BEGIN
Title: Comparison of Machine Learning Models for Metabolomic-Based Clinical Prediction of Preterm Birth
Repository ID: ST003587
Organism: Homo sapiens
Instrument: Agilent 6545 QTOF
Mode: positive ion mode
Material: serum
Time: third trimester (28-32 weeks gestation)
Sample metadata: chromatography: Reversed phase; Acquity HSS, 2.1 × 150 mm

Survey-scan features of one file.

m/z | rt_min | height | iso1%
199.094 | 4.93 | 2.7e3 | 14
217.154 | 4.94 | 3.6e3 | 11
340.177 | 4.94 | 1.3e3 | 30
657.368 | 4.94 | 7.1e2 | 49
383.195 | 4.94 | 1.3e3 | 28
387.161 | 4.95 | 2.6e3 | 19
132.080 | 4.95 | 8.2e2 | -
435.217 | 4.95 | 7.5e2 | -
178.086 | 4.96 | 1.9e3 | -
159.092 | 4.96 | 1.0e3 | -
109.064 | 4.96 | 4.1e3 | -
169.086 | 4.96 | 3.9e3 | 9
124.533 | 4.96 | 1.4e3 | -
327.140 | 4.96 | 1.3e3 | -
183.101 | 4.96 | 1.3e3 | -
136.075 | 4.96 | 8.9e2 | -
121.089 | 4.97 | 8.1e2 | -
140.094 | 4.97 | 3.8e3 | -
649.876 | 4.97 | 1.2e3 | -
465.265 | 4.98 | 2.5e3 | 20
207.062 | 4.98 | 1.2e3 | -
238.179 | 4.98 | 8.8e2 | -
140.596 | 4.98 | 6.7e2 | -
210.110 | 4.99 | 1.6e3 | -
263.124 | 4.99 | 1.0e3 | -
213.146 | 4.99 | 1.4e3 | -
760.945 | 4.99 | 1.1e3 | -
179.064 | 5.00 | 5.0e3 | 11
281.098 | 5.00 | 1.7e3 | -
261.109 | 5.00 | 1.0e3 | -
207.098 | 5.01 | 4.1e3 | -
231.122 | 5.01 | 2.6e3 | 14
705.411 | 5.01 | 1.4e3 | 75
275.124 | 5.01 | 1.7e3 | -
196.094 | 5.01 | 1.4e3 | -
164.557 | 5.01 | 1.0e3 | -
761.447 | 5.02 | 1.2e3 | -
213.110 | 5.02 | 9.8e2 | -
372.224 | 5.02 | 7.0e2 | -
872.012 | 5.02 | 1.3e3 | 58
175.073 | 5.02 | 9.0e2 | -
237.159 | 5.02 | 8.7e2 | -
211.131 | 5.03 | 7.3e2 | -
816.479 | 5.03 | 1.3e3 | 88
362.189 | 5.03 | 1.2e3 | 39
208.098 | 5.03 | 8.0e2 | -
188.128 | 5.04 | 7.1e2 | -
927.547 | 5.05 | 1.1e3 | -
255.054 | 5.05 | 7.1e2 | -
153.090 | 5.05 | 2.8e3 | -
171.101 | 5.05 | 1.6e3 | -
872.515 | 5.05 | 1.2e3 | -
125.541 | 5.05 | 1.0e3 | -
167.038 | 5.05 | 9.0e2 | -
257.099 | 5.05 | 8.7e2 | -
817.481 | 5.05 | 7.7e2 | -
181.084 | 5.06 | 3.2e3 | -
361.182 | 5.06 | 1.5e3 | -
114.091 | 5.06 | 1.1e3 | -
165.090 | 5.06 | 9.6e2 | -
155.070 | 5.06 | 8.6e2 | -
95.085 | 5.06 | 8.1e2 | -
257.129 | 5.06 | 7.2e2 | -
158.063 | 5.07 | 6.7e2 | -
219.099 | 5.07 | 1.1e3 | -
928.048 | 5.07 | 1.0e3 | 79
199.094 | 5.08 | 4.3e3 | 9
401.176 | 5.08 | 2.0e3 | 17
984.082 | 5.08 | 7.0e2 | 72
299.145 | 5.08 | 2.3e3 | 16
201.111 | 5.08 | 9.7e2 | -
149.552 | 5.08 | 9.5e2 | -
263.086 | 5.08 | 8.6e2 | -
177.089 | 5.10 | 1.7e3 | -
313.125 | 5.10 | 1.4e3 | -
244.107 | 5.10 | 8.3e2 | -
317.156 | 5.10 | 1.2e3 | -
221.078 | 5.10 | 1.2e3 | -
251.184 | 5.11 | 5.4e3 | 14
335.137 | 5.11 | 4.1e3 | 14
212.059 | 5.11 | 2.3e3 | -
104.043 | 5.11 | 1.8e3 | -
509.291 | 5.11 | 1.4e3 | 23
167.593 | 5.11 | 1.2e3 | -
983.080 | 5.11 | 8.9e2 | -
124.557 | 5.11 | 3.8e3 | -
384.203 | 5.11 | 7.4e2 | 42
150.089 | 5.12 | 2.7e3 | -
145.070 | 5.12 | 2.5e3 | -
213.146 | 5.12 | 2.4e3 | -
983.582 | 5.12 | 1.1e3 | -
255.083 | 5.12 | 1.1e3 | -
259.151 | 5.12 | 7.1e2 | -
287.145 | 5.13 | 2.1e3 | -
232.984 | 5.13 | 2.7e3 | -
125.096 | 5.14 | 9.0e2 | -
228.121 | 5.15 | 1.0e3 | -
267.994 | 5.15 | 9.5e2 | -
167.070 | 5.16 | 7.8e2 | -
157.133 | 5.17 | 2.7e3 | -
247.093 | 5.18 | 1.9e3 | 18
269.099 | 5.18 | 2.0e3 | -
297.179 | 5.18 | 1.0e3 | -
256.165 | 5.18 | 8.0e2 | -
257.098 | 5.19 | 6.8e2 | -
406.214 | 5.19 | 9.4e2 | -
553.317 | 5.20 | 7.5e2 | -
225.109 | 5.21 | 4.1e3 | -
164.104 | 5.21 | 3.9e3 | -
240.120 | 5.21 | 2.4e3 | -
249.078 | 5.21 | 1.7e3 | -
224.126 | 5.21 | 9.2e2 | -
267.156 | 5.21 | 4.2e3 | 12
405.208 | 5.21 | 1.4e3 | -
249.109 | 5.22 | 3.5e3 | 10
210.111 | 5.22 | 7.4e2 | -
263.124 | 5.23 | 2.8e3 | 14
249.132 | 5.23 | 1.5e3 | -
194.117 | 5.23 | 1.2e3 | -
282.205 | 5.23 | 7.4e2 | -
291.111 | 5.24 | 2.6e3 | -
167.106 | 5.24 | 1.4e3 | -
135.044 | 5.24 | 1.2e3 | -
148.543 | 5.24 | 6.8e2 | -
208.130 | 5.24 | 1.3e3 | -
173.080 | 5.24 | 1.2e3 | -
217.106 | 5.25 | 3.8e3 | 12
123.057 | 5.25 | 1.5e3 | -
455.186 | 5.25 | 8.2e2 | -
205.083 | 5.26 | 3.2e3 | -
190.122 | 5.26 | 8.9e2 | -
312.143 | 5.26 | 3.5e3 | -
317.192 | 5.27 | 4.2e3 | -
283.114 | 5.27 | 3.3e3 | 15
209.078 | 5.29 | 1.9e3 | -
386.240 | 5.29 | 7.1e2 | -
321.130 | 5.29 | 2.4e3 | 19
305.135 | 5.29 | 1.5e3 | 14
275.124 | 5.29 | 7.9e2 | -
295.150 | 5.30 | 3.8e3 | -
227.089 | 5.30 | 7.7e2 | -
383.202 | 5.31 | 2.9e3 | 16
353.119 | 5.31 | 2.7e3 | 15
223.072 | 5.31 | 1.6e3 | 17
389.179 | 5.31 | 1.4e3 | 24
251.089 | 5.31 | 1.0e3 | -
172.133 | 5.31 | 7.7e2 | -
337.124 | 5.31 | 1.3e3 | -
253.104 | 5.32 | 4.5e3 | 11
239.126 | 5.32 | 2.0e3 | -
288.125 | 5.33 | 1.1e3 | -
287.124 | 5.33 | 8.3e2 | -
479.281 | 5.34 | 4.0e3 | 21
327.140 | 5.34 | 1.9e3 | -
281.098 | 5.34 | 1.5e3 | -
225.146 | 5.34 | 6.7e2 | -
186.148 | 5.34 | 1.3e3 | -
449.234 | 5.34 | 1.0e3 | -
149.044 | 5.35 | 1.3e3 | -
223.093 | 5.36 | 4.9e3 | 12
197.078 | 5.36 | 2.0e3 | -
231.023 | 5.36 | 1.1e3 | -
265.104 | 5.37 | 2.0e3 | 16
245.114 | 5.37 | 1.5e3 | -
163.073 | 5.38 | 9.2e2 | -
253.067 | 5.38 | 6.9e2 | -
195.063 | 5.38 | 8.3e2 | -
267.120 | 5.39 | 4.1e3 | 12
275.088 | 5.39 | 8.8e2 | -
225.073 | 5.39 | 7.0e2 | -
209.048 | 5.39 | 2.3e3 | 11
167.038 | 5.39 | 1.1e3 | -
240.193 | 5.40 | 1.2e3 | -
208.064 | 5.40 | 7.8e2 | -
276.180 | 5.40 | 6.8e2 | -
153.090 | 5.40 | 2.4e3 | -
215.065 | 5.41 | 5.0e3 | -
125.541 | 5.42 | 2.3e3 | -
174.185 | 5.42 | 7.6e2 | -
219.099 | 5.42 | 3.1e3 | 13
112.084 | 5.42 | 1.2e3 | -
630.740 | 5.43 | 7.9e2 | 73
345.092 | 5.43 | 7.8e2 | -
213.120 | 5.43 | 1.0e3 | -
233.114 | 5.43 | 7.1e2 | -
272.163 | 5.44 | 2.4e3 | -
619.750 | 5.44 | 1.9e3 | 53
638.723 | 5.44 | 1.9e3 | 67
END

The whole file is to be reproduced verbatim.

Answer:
Title: Comparison of Machine Learning Models for Metabolomic-Based Clinical Prediction of Preterm Birth
Repository ID: ST003587
Organism: Homo sapiens
Instrument: Agilent 6545 QTOF
Mode: positive ion mode
Material: serum
Time: third trimester (28-32 weeks gestation)
Sample metadata: chromatography: Reversed phase; Acquity HSS, 2.1 × 150 mm

Survey-scan features of one file.

m/z | rt_min | height | iso1%
199.094 | 4.93 | 2.7e3 | 14
217.154 | 4.94 | 3.6e3 | 11
340.177 | 4.94 | 1.3e3 | 30
657.368 | 4.94 | 7.1e2 | 49
383.195 | 4.94 | 1.3e3 | 28
387.161 | 4.95 | 2.6e3 | 19
132.080 | 4.95 | 8.2e2 | -
435.217 | 4.95 | 7.5e2 | -
178.086 | 4.96 | 1.9e3 | -
159.092 | 4.96 | 1.0e3 | -
109.064 | 4.96 | 4.1e3 | -
169.086 | 4.96 | 3.9e3 | 9
124.533 | 4.96 | 1.4e3 | -
327.140 | 4.96 | 1.3e3 | -
183.101 | 4.96 | 1.3e3 | -
136.075 | 4.96 | 8.9e2 | -
121.089 | 4.97 | 8.1e2 | -
140.094 | 4.97 | 3.8e3 | -
649.876 | 4.97 | 1.2e3 | -
465.265 | 4.98 | 2.5e3 | 20
207.062 | 4.98 | 1.2e3 | -
238.179 | 4.98 | 8.8e2 | -
140.596 | 4.98 | 6.7e2 | -
210.110 | 4.99 | 1.6e3 | -
263.124 | 4.99 | 1.0e3 | -
213.146 | 4.99 | 1.4e3 | -
760.945 | 4.99 | 1.1e3 | -
179.064 | 5.00 | 5.0e3 | 11
281.098 | 5.00 | 1.7e3 | -
261.109 | 5.00 | 1.0e3 | -
207.098 | 5.01 | 4.1e3 | -
231.122 | 5.01 | 2.6e3 | 14
705.411 | 5.01 | 1.4e3 | 75
275.124 | 5.01 | 1.7e3 | -
196.094 | 5.01 | 1.4e3 | -
164.557 | 5.01 | 1.0e3 | -
761.447 | 5.02 | 1.2e3 | -
213.110 | 5.02 | 9.8e2 | -
372.224 | 5.02 | 7.0e2 | -
872.012 | 5.02 | 1.3e3 | 58
175.073 | 5.02 | 9.0e2 | -
237.159 | 5.02 | 8.7e2 | -
211.131 | 5.03 | 7.3e2 | -
816.479 | 5.03 | 1.3e3 | 88
362.189 | 5.03 | 1.2e3 | 39
208.098 | 5.03 | 8.0e2 | -
188.128 | 5.04 | 7.1e2 | -
927.547 | 5.05 | 1.1e3 | -
255.054 | 5.05 | 7.1e2 | -
153.090 | 5.05 | 2.8e3 | -
171.101 | 5.05 | 1.6e3 | -
872.515 | 5.05 | 1.2e3 | -
125.541 | 5.05 | 1.0e3 | -
167.038 | 5.05 | 9.0e2 | -
257.099 | 5.05 | 8.7e2 | -
817.481 | 5.05 | 7.7e2 | -
181.084 | 5.06 | 3.2e3 | -
361.182 | 5.06 | 1.5e3 | -
114.091 | 5.06 | 1.1e3 | -
165.090 | 5.06 | 9.6e2 | -
155.070 | 5.06 | 8.6e2 | -
95.085 | 5.06 | 8.1e2 | -
257.129 | 5.06 | 7.2e2 | -
158.063 | 5.07 | 6.7e2 | -
219.099 | 5.07 | 1.1e3 | -
928.048 | 5.07 | 1.0e3 | 79
199.094 | 5.08 | 4.3e3 | 9
401.176 | 5.08 | 2.0e3 | 17
984.082 | 5.08 | 7.0e2 | 72
299.145 | 5.08 | 2.3e3 | 16
201.111 | 5.08 | 9.7e2 | -
149.552 | 5.08 | 9.5e2 | -
263.086 | 5.08 | 8.6e2 | -
177.089 | 5.10 | 1.7e3 | -
313.125 | 5.10 | 1.4e3 | -
244.107 | 5.10 | 8.3e2 | -
317.156 | 5.10 | 1.2e3 | -
221.078 | 5.10 | 1.2e3 | -
251.184 | 5.11 | 5.4e3 | 14
335.137 | 5.11 | 4.1e3 | 14
212.059 | 5.11 | 2.3e3 | -
104.043 | 5.11 | 1.8e3 | -
509.291 | 5.11 | 1.4e3 | 23
167.593 | 5.11 | 1.2e3 | -
983.080 | 5.11 | 8.9e2 | -
124.557 | 5.11 | 3.8e3 | -
384.203 | 5.11 | 7.4e2 | 42
150.089 | 5.12 | 2.7e3 | -
145.070 | 5.12 | 2.5e3 | -
213.146 | 5.12 | 2.4e3 | -
983.582 | 5.12 | 1.1e3 | -
255.083 | 5.12 | 1.1e3 | -
259.151 | 5.12 | 7.1e2 | -
287.145 | 5.13 | 2.1e3 | -
232.984 | 5.13 | 2.7e3 | -
125.096 | 5.14 | 9.0e2 | -
228.121 | 5.15 | 1.0e3 | -
267.994 | 5.15 | 9.5e2 | -
167.070 | 5.16 | 7.8e2 | -
157.133 | 5.17 | 2.7e3 | -
247.093 | 5.18 | 1.9e3 | 18
269.099 | 5.18 | 2.0e3 | -
297.179 | 5.18 | 1.0e3 | -
256.165 | 5.18 | 8.0e2 | -
257.098 | 5.19 | 6.8e2 | -
406.214 | 5.19 | 9.4e2 | -
553.317 | 5.20 | 7.5e2 | -
225.109 | 5.21 | 4.1e3 | -
164.104 | 5.21 | 3.9e3 | -
240.120 | 5.21 | 2.4e3 | -
249.078 | 5.21 | 1.7e3 | -
224.126 | 5.21 | 9.2e2 | -
267.156 | 5.21 | 4.2e3 | 12
405.208 | 5.21 | 1.4e3 | -
249.109 | 5.22 | 3.5e3 | 10
210.111 | 5.22 | 7.4e2 | -
263.124 | 5.23 | 2.8e3 | 14
249.132 | 5.23 | 1.5e3 | -
194.117 | 5.23 | 1.2e3 | -
282.205 | 5.23 | 7.4e2 | -
291.111 | 5.24 | 2.6e3 | -
167.106 | 5.24 | 1.4e3 | -
135.044 | 5.24 | 1.2e3 | -
148.543 | 5.24 | 6.8e2 | -
208.130 | 5.24 | 1.3e3 | -
173.080 | 5.24 | 1.2e3 | -
217.106 | 5.25 | 3.8e3 | 12
123.057 | 5.25 | 1.5e3 | -
455.186 | 5.25 | 8.2e2 | -
205.083 | 5.26 | 3.2e3 | -
190.122 | 5.26 | 8.9e2 | -
312.143 | 5.26 | 3.5e3 | -
317.192 | 5.27 | 4.2e3 | -
283.114 | 5.27 | 3.3e3 | 15
209.078 | 5.29 | 1.9e3 | -
386.240 | 5.29 | 7.1e2 | -
321.130 | 5.29 | 2.4e3 | 19
305.135 | 5.29 | 1.5e3 | 14
275.124 | 5.29 | 7.9e2 | -
295.150 | 5.30 | 3.8e3 | -
227.089 | 5.30 | 7.7e2 | -
383.202 | 5.31 | 2.9e3 | 16
353.119 | 5.31 | 2.7e3 | 15
223.072 | 5.31 | 1.6e3 | 17
389.179 | 5.31 | 1.4e3 | 24
251.089 | 5.31 | 1.0e3 | -
172.133 | 5.31 | 7.7e2 | -
337.124 | 5.31 | 1.3e3 | -
253.104 | 5.32 | 4.5e3 | 11
239.126 | 5.32 | 2.0e3 | -
288.125 | 5.33 | 1.1e3 | -
287.124 | 5.33 | 8.3e2 | -
479.281 | 5.34 | 4.0e3 | 21
327.140 | 5.34 | 1.9e3 | -
281.098 | 5.34 | 1.5e3 | -
225.146 | 5.34 | 6.7e2 | -
186.148 | 5.34 | 1.3e3 | -
449.234 | 5.34 | 1.0e3 | -
149.044 | 5.35 | 1.3e3 | -
223.093 | 5.36 | 4.9e3 | 12
197.078 | 5.36 | 2.0e3 | -
231.023 | 5.36 | 1.1e3 | -
265.104 | 5.37 | 2.0e3 | 16
245.114 | 5.37 | 1.5e3 | -
163.073 | 5.38 | 9.2e2 | -
253.067 | 5.38 | 6.9e2 | -
195.063 | 5.38 | 8.3e2 | -
267.120 | 5.39 | 4.1e3 | 12
275.088 | 5.39 | 8.8e2 | -
225.073 | 5.39 | 7.0e2 | -
209.048 | 5.39 | 2.3e3 | 11
167.038 | 5.39 | 1.1e3 | -
240.193 | 5.40 | 1.2e3 | -
208.064 | 5.40 | 7.8e2 | -
276.180 | 5.40 | 6.8e2 | -
153.090 | 5.40 | 2.4e3 | -
215.065 | 5.41 | 5.0e3 | -
125.541 | 5.42 | 2.3e3 | -
174.185 | 5.42 | 7.6e2 | -
219.099 | 5.42 | 3.1e3 | 13
112.084 | 5.42 | 1.2e3 | -
630.740 | 5.43 | 7.9e2 | 73
345.092 | 5.43 | 7.8e2 | -
213.120 | 5.43 | 1.0e3 | -
233.114 | 5.43 | 7.1e2 | -
272.163 | 5.44 | 2.4e3 | -
619.750 | 5.44 | 1.9e3 | 53
638.723 | 5.44 | 1.9e3 | 67